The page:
Creating Sculptural Emblems of Tradition – The New Indian Express

Express press service

As a child, I would make idols of Saraswati and Ganesh out of clay, do a pooja and dip them in water,” recalls artist Nivedita Mishra (54). Similar examples from his childhood provided the creative groundwork for his recent work “Nitya,” a solo exhibition featuring sculptures inspired by tantra, an esoteric spiritual practice in Hinduism. Currently on view at Triveni Kala Sangam, Mandi House, Mishra’s exhibition centers on the female form which the artist explores through the prism of mythology.

“I wanted to represent Shiva and Shakti in my series because you cannot separate the two. I have been curious about spiritualism since childhood. Today, with war and the pandemic, there is no certainty anywhere I think in the current times, spiritualism is the only path we can follow to be calm and normal,” shares Mishra.

Channeling divine energy

Growing up in Rakshimunda, a remote tribal village in western Odisha, Mishra was exposed to several indigenous traditions, memories of which are incorporated into her recent work. Mishra claims that her goal from the beginning was to create an aura that can represent the past and the infinite power of the devi (goddess).

One of his works represents 64 Yoginis in bronze, surmounting wooden planks. According to tantric tradition, the Yogini is a sacred feminine force that appears in a group of 64. A thick layer of haldi (turmeric) marks the limit of this work. “Haldi has an auspicious presence in our culture. It has medicinal value and is a symbol of purity. His presence creates an aura of his own,” says Mishra.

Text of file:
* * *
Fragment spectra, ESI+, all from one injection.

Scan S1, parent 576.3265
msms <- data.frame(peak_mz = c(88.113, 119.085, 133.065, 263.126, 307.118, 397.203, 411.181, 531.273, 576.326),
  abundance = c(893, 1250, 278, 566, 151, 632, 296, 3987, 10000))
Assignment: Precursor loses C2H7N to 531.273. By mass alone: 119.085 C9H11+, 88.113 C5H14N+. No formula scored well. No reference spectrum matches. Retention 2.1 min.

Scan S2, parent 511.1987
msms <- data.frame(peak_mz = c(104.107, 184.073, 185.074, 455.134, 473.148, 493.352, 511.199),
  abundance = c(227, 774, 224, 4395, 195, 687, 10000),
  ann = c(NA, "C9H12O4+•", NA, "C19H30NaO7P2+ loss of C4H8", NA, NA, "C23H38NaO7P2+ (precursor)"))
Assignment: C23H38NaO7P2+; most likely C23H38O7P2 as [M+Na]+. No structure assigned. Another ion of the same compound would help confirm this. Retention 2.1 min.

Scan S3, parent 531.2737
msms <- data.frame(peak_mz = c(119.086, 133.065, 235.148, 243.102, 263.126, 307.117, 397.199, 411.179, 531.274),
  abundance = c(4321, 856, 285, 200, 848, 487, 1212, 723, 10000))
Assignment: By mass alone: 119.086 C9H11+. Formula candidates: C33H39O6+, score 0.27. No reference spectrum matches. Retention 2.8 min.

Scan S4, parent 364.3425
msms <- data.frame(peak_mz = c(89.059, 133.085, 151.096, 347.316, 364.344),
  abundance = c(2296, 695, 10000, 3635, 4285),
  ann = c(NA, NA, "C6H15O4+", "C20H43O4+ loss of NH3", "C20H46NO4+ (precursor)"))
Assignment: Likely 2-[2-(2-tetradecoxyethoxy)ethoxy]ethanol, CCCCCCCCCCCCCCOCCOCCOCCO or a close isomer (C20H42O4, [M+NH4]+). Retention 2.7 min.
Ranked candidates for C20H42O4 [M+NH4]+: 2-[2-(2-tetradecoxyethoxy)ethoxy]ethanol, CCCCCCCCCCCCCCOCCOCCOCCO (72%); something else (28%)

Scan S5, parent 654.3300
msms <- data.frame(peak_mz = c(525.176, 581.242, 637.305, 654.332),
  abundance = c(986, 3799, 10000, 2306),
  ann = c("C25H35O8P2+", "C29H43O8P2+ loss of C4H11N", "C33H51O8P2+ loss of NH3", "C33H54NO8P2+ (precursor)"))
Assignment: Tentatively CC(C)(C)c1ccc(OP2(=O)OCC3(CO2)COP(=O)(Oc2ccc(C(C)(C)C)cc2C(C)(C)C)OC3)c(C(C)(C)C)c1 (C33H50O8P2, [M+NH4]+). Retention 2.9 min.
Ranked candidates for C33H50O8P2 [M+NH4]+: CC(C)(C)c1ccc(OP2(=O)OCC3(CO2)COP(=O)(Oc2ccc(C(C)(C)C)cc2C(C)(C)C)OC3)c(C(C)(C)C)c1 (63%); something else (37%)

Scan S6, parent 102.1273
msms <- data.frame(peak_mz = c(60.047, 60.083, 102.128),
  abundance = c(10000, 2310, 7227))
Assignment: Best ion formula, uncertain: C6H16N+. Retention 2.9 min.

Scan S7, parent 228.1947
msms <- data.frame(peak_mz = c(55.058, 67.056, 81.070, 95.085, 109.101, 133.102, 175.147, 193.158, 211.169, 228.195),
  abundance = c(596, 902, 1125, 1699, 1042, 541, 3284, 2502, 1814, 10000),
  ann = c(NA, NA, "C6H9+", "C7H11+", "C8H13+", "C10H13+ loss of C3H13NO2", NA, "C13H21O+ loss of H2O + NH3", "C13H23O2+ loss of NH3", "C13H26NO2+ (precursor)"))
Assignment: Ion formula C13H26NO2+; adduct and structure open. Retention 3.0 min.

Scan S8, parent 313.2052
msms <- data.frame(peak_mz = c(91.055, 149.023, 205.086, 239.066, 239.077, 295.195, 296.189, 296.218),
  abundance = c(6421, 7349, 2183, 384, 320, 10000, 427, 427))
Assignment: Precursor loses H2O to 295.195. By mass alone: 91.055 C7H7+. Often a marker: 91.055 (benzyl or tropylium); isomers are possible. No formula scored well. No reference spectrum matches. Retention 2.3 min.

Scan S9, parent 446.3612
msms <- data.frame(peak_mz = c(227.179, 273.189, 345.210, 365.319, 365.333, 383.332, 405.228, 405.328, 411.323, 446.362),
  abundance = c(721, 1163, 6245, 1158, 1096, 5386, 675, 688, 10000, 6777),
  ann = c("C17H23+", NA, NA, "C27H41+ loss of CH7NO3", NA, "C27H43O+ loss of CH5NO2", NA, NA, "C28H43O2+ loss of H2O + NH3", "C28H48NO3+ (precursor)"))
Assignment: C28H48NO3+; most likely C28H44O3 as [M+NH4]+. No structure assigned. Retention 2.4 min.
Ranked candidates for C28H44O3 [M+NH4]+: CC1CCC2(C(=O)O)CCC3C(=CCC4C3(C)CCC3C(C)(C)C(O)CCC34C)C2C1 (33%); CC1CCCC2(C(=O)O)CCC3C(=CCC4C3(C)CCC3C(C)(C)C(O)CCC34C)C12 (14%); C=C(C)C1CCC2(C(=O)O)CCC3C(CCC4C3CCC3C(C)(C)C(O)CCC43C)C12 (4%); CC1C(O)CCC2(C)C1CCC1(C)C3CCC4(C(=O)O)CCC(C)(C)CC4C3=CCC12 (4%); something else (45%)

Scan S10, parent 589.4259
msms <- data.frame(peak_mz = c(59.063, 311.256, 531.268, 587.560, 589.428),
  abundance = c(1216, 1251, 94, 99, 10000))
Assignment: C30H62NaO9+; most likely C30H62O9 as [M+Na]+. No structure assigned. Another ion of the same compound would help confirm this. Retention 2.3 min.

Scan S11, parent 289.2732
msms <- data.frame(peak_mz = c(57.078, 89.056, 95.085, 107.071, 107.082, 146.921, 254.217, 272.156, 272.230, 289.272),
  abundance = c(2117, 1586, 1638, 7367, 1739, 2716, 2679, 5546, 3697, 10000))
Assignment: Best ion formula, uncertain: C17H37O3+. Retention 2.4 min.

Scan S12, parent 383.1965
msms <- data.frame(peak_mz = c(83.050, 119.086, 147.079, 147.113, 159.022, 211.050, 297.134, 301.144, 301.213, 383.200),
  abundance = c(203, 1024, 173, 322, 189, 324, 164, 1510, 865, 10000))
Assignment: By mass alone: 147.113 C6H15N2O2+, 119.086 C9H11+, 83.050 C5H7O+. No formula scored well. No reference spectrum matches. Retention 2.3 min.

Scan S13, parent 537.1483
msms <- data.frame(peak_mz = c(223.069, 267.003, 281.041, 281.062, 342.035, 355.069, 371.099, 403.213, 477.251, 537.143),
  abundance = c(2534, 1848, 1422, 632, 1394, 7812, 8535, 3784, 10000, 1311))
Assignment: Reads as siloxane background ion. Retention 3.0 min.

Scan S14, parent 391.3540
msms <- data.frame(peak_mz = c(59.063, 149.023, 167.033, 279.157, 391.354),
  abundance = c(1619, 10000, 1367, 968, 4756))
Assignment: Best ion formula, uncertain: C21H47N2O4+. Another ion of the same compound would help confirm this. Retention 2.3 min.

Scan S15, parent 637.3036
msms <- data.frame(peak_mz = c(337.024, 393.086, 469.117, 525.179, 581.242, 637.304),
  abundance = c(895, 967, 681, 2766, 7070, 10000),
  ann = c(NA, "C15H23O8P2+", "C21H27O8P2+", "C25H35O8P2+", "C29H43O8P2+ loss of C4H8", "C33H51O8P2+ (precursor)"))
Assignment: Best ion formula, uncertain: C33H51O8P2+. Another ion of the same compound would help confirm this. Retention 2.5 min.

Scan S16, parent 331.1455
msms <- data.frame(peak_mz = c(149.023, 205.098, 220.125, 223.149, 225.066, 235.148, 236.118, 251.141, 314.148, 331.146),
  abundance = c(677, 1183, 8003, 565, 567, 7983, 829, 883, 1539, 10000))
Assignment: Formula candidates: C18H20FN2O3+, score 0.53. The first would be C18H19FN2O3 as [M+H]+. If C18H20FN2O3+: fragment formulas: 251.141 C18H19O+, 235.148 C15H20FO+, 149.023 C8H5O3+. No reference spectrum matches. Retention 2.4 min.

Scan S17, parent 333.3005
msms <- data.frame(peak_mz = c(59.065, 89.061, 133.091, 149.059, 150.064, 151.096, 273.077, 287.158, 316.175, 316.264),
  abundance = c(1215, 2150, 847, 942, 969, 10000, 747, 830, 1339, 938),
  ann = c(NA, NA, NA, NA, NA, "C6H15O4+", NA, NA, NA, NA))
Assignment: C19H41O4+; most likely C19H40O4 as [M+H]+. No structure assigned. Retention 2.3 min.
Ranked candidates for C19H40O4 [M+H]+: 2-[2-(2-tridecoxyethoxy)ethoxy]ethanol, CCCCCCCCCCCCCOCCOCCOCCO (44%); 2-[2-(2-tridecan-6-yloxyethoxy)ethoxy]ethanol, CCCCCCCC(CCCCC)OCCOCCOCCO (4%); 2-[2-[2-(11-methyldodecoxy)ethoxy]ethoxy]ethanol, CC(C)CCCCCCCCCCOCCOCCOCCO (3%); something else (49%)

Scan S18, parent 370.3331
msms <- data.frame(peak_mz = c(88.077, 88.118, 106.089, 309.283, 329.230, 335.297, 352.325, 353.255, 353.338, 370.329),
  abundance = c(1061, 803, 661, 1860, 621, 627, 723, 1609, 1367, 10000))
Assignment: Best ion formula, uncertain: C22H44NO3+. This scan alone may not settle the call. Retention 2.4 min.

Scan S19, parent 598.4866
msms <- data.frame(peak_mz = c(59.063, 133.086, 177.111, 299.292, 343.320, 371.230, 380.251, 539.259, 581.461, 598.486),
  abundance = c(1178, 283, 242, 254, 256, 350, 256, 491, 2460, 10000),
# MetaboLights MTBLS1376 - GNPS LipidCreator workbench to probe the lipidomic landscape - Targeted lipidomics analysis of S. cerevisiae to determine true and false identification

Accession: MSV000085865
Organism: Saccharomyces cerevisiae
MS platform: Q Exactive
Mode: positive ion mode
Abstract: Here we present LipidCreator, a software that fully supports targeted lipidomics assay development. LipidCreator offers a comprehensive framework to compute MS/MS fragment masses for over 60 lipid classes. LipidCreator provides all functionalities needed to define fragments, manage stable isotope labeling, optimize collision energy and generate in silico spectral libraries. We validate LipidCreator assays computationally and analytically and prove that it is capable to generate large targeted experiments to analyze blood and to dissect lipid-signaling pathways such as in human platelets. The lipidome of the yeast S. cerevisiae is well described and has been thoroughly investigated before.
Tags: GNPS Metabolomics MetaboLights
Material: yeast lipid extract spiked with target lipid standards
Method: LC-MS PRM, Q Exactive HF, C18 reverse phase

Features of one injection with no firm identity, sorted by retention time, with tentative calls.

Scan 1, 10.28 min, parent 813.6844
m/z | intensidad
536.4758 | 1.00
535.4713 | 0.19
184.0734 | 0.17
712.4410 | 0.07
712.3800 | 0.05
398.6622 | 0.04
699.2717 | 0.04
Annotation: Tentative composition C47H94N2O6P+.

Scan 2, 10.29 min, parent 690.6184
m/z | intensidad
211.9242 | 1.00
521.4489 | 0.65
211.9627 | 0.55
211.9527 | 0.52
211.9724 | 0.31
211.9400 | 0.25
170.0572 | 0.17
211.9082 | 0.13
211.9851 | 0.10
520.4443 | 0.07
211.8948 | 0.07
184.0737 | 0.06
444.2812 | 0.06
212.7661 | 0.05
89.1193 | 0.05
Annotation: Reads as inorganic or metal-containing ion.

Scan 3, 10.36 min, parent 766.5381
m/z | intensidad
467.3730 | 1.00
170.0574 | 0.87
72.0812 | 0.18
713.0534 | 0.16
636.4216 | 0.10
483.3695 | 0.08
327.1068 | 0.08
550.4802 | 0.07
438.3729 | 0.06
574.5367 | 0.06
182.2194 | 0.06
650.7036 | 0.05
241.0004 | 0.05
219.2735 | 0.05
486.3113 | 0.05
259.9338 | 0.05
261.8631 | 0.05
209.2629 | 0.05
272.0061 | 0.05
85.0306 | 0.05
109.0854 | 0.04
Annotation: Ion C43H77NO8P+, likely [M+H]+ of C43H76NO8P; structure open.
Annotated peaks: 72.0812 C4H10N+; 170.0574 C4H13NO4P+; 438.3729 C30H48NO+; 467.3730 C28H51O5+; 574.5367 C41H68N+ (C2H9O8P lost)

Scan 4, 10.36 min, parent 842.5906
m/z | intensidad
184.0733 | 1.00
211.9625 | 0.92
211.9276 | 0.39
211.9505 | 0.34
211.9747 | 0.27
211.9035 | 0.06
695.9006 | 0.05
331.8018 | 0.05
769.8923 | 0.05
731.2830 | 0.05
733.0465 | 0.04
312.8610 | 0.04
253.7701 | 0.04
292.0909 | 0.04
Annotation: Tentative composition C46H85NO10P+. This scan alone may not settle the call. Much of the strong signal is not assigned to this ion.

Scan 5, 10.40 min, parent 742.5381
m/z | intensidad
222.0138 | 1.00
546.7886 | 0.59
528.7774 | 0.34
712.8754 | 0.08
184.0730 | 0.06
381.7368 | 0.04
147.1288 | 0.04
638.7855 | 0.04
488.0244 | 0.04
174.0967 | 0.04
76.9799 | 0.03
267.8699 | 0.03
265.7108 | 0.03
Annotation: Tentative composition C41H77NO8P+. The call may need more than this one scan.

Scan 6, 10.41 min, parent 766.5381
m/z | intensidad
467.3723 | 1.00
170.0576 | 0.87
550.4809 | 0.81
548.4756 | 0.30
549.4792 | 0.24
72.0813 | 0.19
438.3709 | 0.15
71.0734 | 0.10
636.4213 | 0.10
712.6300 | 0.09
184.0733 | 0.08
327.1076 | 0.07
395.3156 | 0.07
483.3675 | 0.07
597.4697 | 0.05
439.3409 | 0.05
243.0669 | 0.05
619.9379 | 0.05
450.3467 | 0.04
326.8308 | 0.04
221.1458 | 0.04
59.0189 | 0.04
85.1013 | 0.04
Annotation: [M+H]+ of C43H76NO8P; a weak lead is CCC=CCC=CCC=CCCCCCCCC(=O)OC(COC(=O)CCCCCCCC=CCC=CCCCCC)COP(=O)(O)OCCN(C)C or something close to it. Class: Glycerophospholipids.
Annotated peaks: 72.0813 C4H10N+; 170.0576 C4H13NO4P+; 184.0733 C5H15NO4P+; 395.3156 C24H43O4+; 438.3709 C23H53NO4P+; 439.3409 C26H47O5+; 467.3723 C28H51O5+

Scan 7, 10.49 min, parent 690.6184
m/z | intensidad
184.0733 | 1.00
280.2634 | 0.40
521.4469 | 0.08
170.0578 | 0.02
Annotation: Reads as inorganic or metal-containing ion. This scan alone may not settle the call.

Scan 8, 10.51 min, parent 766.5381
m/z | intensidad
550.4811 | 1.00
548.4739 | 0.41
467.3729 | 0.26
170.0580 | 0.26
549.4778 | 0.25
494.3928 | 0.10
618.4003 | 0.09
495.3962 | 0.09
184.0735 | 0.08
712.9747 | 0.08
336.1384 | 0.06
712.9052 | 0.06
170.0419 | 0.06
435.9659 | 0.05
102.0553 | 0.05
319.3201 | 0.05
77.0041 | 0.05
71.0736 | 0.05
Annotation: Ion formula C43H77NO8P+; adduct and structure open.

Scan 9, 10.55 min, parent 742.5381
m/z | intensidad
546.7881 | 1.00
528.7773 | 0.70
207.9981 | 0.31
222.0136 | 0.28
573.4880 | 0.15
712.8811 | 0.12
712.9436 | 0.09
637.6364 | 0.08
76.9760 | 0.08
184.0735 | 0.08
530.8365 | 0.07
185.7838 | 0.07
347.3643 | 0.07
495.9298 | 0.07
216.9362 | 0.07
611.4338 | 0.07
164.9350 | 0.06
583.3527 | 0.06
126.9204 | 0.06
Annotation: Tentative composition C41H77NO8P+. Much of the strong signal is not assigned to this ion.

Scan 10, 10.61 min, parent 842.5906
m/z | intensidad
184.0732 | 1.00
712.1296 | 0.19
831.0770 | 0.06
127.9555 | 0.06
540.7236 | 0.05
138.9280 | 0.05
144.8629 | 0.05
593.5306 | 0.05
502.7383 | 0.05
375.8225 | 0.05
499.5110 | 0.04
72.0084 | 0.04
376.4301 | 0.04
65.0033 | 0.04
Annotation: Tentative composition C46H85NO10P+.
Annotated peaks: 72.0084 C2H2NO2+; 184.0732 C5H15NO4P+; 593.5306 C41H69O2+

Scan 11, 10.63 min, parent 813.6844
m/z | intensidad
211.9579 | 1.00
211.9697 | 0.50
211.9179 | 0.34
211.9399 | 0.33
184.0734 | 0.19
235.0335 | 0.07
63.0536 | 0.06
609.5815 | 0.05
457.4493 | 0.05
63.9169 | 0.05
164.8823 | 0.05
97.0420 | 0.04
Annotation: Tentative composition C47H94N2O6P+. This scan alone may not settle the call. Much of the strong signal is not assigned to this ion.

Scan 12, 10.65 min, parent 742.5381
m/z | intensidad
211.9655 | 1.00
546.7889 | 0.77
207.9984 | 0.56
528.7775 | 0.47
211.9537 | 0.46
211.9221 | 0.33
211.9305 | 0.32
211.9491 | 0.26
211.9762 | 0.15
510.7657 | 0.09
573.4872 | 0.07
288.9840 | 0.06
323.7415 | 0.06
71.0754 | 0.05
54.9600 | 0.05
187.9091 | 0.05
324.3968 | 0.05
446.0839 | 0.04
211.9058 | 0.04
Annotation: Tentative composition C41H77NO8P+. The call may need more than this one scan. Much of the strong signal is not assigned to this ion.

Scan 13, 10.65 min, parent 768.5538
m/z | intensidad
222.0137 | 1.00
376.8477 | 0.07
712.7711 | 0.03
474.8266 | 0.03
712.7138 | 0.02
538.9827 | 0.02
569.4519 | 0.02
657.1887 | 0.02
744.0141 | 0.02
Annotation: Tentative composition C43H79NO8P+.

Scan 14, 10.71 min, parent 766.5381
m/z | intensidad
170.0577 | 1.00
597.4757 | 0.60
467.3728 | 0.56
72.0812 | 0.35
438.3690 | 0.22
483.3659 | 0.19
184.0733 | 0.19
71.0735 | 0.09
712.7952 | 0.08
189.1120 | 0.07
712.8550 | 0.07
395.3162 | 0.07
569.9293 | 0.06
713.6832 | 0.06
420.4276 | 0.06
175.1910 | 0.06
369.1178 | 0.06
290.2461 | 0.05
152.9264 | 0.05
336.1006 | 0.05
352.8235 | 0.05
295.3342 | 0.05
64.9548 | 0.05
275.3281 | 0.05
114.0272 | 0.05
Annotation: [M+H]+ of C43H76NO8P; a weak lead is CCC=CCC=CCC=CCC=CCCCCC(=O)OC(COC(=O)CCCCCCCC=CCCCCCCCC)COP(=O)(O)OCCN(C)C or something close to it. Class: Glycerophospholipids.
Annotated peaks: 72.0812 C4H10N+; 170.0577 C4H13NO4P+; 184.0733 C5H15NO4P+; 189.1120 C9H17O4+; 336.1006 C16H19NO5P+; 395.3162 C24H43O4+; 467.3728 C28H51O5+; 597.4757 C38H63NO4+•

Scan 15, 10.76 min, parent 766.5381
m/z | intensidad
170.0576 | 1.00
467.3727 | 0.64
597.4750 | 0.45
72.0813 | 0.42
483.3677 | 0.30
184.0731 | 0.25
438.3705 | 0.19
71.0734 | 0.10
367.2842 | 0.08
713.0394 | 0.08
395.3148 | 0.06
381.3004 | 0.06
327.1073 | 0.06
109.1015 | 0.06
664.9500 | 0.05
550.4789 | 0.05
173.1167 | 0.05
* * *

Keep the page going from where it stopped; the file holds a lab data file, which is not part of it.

The work stands out for its intricate metal detailing which Mishra admits to having attempted for the first time. The rustic look of this piece further makes it seem like the faces are talking to you. The artist admits that her work “Kamakhya” is deeply personal to her, given the connection she feels with the goddess Kamakshi, who is the goddess of love in Hinduism. The artwork, crafted from black marble and granite, is a tribute to the goddess who, according to Mishra, “lives within all of us”.

The artist’s distinct creative voice and deep interest in a subject that has gripped his heart and soul for centuries permeates his work. “It wasn’t just work [created] in seven months. I have known this concept since childhood; it’s the product of 35 years of my sculpting practice,” she adds.

Develop a unique voice
‘Navgraha’, a body of work depicting the nine astral bodies explores their connection to Shiva. Inscribed with shlokas (verses), traditional symbols and animal figures, these sculptures were placed outside, where Mishra says, “it establishes an instant connection with heaven.” Another work presented depicts human sacrifice, an important component of Tantric rituals. Speaking about this controversial piece of art, Mishra shares, “I showed that they are aware that they will be sacrificed, they have surrendered to the goddess. In return, they seek peace and harmony for society.

They seek nirvana (an idyllic state) through this process. The artwork – an amalgamation of stone, wood, fabric and many indigenous elements – seeks to take the viewer back in time to the 1st millennium AD, to be left awestruck by the traditions that once made part of society.

Mishra dedicated this series to her father, Nityanand Mishra, a former MP, who passed away in July last year. Recounting his memories, Mishra concludes, “When I was little, he could notice the talent in me very well. This show is not a tribute to him, it’s a gift.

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